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Nigeria in 2016: a challenging year ahead

Economic slowdown in Europe and China, dropping prices of oil, mean shrinking of budgets in Nigeria.  This coincides with a year that will be the decisive test of Buhari’s administration. A much needed reform of the bureaucracy is required if he is to deliver on campaign promises to reduce corruption and diversify the economy.

While many nationalists support his refusal to devalue the naira, few are happy with the alternatives: stringent controls on foreign exchange and economic slowdown.

Buhari is also oil minister, and has expressed his determination to complete the first phase of reforms of the State-owned Nigerian National Petroleum Corporation by March.  However, there are a number of political figures who could create problems for the President in the passage of these reforms.

The administration is facing a revival of the political unrest over oil revenues in the Niger Delta.  With the extension of the Amnesty Program, an opportunity presents itself for the meaningful reintegration of Delta militants and the ending of stipend payments. However, in the past week, militants in Delta State attacked oil and gas pipelines of Chevron Nigeria Limited (CNL) costing the economy billions of Naira, a sign of the difficulties ahead.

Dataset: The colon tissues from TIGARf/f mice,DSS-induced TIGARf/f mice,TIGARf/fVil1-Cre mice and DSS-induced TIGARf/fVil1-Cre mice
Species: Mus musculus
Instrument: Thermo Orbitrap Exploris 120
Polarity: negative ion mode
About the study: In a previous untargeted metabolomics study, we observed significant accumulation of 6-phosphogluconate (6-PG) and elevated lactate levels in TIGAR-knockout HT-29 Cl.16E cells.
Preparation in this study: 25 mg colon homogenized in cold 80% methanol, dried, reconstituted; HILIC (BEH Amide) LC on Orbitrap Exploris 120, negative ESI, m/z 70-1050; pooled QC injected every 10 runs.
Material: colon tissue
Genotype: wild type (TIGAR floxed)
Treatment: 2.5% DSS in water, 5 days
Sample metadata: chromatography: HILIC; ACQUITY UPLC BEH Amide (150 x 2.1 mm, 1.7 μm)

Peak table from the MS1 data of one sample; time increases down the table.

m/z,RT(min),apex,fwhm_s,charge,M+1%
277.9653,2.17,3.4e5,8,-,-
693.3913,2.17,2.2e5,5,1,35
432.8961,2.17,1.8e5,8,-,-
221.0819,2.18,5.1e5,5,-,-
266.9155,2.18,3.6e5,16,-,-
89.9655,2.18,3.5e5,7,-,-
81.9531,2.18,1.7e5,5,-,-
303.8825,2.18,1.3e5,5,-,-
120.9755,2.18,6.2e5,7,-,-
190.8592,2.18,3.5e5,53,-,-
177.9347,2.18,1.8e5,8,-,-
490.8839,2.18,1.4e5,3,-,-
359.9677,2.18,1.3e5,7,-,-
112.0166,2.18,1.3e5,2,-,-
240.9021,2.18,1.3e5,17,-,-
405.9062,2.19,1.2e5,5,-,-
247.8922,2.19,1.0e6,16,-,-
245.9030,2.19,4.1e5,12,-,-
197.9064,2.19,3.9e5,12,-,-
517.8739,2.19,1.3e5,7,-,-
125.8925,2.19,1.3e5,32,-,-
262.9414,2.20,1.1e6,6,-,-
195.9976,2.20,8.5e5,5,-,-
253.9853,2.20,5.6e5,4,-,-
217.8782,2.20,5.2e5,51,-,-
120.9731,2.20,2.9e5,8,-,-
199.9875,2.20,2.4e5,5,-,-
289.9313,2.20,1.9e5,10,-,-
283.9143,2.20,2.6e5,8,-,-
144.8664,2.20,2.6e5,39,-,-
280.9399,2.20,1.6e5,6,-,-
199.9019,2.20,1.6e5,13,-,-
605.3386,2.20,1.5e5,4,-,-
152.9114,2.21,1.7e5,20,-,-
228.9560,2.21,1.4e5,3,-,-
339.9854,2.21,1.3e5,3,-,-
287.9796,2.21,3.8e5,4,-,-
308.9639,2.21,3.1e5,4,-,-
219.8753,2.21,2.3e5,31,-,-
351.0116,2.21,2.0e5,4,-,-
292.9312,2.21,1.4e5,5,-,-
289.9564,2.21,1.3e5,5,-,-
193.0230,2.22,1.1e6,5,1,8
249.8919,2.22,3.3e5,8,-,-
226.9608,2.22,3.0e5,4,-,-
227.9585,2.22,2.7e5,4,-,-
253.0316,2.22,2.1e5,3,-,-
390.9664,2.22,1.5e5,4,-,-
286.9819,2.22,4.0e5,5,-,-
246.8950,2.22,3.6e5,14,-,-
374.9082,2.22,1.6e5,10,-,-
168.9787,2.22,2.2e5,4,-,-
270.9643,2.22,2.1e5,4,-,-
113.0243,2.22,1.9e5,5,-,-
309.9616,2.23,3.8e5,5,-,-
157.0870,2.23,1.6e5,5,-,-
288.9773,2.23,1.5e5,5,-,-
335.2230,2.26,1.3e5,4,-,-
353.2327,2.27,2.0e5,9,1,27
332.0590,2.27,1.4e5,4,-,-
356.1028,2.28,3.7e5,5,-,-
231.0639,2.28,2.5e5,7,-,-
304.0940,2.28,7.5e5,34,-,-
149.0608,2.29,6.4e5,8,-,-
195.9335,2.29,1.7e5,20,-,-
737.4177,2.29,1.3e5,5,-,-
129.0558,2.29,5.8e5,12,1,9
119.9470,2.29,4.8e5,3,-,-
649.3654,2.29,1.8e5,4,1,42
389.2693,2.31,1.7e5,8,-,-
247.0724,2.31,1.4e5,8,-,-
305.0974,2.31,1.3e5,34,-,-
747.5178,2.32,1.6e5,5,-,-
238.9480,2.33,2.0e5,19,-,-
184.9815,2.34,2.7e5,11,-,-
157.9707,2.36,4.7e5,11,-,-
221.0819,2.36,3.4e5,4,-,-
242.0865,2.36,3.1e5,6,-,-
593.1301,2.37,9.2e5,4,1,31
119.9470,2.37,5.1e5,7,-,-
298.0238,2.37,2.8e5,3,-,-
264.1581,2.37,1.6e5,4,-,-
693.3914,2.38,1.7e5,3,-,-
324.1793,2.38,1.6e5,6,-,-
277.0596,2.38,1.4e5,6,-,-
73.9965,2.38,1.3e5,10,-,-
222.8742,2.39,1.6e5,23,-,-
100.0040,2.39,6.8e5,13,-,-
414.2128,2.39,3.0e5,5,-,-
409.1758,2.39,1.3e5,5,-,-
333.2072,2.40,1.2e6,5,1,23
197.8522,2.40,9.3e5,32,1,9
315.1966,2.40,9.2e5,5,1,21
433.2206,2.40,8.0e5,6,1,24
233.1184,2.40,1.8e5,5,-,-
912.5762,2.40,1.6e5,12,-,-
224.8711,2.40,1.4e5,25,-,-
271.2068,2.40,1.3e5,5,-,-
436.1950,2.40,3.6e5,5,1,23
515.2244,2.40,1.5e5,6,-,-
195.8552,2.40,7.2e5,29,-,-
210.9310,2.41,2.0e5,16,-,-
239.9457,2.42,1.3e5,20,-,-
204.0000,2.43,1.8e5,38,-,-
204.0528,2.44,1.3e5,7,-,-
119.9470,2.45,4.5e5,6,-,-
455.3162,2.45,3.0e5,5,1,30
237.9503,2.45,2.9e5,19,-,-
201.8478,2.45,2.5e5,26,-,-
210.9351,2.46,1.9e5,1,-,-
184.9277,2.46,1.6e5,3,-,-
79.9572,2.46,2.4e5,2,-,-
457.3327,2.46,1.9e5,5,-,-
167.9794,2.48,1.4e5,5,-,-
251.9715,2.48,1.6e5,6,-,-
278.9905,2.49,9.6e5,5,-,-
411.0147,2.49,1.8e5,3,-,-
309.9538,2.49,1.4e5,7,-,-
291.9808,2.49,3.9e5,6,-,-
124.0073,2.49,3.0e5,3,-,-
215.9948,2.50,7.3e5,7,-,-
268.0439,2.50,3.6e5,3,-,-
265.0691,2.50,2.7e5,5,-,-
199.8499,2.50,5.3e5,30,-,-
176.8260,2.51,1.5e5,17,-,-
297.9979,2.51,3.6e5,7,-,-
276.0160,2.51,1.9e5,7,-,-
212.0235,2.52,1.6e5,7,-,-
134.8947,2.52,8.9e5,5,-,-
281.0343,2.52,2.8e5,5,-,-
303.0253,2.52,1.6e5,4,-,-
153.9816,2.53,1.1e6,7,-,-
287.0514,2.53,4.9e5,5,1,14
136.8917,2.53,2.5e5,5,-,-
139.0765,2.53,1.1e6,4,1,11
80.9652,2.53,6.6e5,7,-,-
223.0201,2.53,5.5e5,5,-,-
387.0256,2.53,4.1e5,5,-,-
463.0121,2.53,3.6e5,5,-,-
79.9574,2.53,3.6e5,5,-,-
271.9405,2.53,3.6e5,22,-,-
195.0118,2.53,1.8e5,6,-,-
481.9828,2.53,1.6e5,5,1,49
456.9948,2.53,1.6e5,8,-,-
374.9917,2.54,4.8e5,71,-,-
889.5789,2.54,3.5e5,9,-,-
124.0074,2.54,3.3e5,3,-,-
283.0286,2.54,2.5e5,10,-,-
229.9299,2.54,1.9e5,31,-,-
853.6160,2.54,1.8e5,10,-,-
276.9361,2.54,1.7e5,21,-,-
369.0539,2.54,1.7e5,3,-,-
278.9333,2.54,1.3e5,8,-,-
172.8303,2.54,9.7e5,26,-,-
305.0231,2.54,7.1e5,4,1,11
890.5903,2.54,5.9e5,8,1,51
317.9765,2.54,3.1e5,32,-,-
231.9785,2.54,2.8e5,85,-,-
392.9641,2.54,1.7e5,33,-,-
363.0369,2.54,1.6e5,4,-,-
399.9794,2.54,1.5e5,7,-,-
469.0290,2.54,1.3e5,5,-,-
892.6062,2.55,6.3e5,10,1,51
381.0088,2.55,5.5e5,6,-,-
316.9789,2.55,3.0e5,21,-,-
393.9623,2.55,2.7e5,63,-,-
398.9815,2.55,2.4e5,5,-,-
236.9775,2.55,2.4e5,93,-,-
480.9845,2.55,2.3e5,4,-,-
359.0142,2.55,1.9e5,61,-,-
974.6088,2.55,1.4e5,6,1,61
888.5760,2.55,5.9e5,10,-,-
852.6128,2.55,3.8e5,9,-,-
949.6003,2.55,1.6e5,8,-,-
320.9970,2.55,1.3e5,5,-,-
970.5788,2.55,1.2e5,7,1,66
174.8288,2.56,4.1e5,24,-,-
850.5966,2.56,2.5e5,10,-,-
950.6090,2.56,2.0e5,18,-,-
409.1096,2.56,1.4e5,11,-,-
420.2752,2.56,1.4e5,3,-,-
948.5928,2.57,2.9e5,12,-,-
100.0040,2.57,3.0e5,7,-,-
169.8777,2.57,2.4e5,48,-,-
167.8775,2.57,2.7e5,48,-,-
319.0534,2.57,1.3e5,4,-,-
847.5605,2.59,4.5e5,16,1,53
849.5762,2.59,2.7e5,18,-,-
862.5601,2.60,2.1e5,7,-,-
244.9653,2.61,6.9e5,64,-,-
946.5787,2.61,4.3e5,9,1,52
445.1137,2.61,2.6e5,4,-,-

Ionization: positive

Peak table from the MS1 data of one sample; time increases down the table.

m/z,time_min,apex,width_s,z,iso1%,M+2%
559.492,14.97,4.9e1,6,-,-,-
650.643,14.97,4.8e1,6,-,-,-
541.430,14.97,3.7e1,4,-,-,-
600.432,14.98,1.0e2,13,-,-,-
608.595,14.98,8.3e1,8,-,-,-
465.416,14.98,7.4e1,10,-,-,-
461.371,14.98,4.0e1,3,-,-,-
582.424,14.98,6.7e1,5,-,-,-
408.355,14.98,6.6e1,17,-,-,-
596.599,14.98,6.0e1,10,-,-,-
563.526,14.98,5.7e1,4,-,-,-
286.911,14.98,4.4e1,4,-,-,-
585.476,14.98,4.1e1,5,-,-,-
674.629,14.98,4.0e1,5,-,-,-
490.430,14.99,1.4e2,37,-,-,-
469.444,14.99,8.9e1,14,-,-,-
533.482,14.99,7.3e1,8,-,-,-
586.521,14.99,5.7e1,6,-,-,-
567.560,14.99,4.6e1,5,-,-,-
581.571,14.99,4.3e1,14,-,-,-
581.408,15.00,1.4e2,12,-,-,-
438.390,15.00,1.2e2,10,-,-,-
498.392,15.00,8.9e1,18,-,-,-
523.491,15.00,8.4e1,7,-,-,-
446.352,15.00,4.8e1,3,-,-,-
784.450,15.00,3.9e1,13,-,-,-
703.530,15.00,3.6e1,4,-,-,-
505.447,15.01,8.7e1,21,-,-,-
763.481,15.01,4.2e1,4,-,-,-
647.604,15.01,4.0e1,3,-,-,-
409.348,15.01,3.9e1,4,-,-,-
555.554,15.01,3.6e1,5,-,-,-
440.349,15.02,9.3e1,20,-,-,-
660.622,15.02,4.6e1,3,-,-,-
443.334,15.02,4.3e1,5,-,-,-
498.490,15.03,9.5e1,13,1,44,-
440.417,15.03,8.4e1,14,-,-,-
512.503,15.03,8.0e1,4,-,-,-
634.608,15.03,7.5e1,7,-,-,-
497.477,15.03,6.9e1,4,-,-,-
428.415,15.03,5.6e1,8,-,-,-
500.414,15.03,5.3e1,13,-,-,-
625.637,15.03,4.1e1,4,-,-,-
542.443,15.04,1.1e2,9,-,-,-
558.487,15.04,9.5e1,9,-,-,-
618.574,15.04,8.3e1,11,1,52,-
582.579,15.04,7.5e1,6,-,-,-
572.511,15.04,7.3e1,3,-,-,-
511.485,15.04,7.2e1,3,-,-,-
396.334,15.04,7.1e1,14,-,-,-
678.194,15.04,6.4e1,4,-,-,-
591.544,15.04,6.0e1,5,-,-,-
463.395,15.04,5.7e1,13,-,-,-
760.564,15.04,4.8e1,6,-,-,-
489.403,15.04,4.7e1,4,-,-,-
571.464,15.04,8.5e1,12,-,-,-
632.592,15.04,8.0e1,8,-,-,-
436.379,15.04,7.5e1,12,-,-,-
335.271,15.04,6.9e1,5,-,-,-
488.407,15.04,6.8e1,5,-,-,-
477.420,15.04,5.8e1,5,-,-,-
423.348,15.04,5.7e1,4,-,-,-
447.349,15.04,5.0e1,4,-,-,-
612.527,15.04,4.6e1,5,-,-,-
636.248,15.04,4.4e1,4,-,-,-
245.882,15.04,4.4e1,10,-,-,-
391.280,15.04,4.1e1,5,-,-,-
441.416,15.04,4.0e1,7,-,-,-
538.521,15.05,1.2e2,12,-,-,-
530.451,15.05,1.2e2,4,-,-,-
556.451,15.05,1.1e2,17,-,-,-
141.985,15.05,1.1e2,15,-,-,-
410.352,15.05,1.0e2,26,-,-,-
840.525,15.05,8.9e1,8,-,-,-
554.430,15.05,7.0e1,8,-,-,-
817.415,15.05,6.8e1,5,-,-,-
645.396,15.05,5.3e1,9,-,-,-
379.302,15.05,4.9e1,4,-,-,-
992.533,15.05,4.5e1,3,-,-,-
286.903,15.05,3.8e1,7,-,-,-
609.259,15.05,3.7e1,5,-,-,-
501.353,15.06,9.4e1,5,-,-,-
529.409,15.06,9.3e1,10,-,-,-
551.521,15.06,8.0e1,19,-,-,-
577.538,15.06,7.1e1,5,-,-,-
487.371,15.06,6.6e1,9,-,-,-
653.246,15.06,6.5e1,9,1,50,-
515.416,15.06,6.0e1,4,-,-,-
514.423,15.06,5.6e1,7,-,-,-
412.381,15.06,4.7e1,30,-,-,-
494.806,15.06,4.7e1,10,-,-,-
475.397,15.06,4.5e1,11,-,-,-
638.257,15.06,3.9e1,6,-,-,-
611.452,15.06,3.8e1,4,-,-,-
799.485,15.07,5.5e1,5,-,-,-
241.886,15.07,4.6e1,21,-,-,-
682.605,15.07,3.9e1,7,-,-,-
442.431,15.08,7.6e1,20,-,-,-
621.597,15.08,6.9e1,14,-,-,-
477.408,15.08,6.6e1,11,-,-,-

Despite 2016 looking to be dominated by economic and security issues, the impetus of COP 21 has focused attention on global carbon emissions, and will be looking to Africa’s largest oil producer to contribute to these efforts. Nigeria is the world’s second largest flarer of natural gas, coming second only to Russia.  In other countries this gas is collected and used to generate power.  Harnessing this gas to fuel a domestic power supply would be an important step for Nigeria, both reducing emissions and improving access to energy.

With growing global commitment to the advancement of women’s rights, there are also hopes that Nigeria will move closer to gender equality in 2016.  However, last year’s elections highlighted that Nigeria remains a patriarchal state, despite its National Gender Policy that commits the country to an Affirmative Action quota of 35% for women in public office.  After the National Assembly elections, just 8 women out of 109 made it to the Senate (7.3%), while 14 won seats in the 360-member House of Representatives, accounting for just 4%. Partnership between civil society, the private and public sectors are needed to reinforce the role of women in society in order for them to penetrate the men’s world.

So with a year of uncertainty ahead, a longer term challenge will be the PDP’s ability to claw back some of its support outside of its heartland in the Niger Delta.

 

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